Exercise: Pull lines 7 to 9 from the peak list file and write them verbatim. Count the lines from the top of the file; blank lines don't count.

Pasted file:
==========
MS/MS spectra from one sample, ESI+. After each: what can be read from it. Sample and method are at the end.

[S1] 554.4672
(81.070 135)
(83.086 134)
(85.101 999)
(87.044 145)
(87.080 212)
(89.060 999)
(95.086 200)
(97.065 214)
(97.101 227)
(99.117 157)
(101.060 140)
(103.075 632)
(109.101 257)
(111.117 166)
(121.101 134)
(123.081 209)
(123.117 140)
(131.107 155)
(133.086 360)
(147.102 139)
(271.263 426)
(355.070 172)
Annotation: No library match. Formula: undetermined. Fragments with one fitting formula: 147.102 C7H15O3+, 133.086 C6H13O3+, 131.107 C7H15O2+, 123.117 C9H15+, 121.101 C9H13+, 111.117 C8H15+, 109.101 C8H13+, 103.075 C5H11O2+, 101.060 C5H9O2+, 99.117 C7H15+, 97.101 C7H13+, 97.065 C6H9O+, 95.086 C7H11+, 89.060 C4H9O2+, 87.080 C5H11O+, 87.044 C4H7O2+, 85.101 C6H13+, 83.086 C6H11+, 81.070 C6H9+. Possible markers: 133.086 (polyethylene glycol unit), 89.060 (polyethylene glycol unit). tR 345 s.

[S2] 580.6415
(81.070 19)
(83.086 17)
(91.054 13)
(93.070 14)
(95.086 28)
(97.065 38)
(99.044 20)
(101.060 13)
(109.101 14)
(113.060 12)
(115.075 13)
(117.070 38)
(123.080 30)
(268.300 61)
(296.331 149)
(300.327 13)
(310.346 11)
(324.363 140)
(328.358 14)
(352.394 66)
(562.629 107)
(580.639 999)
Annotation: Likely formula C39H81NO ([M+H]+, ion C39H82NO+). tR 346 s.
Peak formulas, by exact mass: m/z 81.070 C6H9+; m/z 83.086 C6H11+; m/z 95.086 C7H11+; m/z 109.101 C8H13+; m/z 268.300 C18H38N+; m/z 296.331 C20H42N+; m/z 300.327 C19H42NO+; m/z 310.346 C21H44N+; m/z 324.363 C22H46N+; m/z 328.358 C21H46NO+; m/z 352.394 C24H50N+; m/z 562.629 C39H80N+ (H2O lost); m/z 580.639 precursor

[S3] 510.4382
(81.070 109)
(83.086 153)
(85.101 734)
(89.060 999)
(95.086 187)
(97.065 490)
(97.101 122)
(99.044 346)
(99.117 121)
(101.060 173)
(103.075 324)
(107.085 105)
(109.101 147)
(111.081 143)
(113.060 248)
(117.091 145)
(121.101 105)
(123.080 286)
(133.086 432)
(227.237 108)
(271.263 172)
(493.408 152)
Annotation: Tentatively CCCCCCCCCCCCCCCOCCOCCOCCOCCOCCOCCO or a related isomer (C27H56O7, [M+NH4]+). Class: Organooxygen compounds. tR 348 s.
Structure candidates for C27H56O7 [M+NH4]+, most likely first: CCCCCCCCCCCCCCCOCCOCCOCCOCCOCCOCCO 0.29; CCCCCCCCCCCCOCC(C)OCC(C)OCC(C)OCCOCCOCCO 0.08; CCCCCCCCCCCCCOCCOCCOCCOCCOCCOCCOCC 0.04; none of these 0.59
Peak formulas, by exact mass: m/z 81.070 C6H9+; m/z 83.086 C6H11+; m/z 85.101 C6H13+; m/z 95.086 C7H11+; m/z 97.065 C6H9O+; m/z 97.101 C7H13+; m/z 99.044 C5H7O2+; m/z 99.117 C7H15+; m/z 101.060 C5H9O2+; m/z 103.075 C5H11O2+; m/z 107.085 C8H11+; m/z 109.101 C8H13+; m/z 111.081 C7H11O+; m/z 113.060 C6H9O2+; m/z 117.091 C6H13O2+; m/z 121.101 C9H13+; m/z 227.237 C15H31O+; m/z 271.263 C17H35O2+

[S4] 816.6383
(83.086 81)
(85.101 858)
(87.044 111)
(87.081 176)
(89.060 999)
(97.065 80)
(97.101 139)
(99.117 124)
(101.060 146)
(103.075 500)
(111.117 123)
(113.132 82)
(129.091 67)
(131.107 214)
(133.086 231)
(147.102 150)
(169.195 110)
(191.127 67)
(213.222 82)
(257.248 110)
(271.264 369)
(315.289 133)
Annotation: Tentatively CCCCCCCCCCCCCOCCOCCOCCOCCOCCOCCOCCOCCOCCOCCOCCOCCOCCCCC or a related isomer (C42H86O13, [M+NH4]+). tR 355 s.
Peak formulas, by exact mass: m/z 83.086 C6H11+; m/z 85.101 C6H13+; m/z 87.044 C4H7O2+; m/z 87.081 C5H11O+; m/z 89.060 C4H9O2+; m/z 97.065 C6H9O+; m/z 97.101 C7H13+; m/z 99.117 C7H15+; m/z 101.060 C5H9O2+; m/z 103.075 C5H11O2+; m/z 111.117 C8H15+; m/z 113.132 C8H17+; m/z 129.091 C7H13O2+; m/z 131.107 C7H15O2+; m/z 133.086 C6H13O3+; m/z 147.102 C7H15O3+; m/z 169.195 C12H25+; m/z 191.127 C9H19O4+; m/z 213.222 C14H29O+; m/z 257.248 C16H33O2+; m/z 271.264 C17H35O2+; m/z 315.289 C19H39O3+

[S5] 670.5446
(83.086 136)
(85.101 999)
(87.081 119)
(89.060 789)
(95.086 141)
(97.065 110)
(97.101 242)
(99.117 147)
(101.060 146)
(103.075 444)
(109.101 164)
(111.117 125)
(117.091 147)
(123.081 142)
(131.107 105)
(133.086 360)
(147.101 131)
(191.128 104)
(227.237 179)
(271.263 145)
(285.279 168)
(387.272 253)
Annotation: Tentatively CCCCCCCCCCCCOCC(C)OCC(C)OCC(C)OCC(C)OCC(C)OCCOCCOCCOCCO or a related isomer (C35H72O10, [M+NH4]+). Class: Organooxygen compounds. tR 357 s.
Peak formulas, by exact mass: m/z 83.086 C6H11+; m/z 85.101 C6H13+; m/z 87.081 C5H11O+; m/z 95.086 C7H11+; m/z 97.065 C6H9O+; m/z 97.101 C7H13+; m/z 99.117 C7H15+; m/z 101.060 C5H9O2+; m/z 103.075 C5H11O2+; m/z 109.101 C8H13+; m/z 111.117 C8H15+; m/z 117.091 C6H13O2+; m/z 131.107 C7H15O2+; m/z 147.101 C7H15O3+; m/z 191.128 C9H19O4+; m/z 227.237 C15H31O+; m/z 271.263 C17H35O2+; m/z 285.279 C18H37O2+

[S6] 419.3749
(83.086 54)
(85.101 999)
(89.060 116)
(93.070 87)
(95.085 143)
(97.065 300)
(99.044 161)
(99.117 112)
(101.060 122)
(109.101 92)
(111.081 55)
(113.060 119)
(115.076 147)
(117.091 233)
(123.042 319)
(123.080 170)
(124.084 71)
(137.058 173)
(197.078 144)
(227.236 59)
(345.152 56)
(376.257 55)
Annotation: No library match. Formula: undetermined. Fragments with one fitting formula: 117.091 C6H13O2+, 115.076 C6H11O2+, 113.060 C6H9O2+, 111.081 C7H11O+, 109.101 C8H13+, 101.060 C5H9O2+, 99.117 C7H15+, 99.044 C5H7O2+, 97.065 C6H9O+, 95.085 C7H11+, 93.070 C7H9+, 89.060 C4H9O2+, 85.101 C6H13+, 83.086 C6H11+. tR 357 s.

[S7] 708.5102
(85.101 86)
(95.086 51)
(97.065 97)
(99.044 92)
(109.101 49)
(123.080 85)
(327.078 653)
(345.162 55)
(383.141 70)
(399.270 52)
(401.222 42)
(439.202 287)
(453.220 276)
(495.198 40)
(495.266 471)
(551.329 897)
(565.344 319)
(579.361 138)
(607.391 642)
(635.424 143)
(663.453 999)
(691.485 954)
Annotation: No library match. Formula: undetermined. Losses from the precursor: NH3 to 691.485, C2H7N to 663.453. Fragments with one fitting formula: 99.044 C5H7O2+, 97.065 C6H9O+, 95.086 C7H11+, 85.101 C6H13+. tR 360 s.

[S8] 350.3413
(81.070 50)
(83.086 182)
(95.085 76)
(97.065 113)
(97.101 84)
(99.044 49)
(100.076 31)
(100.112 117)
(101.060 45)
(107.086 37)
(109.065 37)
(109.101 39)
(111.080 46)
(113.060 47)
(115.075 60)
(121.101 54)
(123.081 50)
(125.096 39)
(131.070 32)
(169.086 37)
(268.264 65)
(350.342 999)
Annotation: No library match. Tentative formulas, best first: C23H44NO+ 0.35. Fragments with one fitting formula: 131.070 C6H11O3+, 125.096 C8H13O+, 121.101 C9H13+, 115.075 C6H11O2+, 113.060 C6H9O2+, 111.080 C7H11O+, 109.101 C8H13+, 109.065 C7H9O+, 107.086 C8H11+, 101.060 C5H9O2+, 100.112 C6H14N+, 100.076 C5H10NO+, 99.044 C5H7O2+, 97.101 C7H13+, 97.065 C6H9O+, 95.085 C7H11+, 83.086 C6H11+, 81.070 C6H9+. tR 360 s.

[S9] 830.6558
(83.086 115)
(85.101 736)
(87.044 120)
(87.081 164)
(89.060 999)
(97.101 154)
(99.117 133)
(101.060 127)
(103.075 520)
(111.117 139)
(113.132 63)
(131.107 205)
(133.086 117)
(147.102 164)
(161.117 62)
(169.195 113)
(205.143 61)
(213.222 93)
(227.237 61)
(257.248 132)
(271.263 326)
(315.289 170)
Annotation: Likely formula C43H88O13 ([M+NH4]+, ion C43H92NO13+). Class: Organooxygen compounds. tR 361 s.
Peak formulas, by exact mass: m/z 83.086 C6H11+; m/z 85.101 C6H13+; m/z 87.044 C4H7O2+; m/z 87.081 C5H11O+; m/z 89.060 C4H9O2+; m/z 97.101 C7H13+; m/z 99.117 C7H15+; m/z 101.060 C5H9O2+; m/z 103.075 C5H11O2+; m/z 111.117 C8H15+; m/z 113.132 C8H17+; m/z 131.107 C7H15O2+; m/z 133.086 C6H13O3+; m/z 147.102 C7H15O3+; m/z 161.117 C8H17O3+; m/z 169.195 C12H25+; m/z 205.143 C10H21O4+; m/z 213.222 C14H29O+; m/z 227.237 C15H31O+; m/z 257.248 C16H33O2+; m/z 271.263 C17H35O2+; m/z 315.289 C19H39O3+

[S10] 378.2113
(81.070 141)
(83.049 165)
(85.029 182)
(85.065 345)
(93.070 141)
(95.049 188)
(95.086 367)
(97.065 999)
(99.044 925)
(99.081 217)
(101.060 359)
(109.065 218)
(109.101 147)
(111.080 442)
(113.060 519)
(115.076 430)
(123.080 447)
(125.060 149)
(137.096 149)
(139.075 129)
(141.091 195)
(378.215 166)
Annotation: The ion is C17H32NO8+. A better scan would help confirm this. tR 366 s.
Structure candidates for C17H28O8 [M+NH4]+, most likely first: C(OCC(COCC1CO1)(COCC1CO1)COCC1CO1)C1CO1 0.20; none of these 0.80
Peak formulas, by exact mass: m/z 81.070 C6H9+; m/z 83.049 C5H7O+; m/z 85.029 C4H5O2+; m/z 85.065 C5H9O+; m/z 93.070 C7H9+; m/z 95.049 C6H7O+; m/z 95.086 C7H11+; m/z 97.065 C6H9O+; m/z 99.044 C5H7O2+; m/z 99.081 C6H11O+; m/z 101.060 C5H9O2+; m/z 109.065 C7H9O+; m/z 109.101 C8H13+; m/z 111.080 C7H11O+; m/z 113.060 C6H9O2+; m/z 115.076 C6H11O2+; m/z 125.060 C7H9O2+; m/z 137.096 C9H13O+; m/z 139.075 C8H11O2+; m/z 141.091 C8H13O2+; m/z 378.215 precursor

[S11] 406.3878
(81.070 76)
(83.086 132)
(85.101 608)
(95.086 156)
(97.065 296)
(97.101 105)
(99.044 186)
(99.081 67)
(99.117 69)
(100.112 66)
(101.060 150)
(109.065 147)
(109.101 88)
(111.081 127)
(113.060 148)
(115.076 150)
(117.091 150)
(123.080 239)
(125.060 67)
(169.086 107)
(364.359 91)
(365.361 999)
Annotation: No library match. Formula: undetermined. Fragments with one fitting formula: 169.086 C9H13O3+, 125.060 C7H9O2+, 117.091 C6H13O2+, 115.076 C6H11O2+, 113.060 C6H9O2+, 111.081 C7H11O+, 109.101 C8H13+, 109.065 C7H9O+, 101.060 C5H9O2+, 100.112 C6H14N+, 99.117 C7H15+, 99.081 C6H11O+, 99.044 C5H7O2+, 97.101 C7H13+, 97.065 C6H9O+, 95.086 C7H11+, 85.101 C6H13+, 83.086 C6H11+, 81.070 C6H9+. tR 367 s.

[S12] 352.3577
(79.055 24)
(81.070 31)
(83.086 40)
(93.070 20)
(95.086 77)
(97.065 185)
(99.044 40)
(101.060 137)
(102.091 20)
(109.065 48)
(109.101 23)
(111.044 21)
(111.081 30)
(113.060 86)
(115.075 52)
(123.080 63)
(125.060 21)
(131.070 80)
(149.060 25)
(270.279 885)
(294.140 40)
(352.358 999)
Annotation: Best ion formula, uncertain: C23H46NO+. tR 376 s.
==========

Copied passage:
(87.080 212)
(89.060 999)
(95.086 200)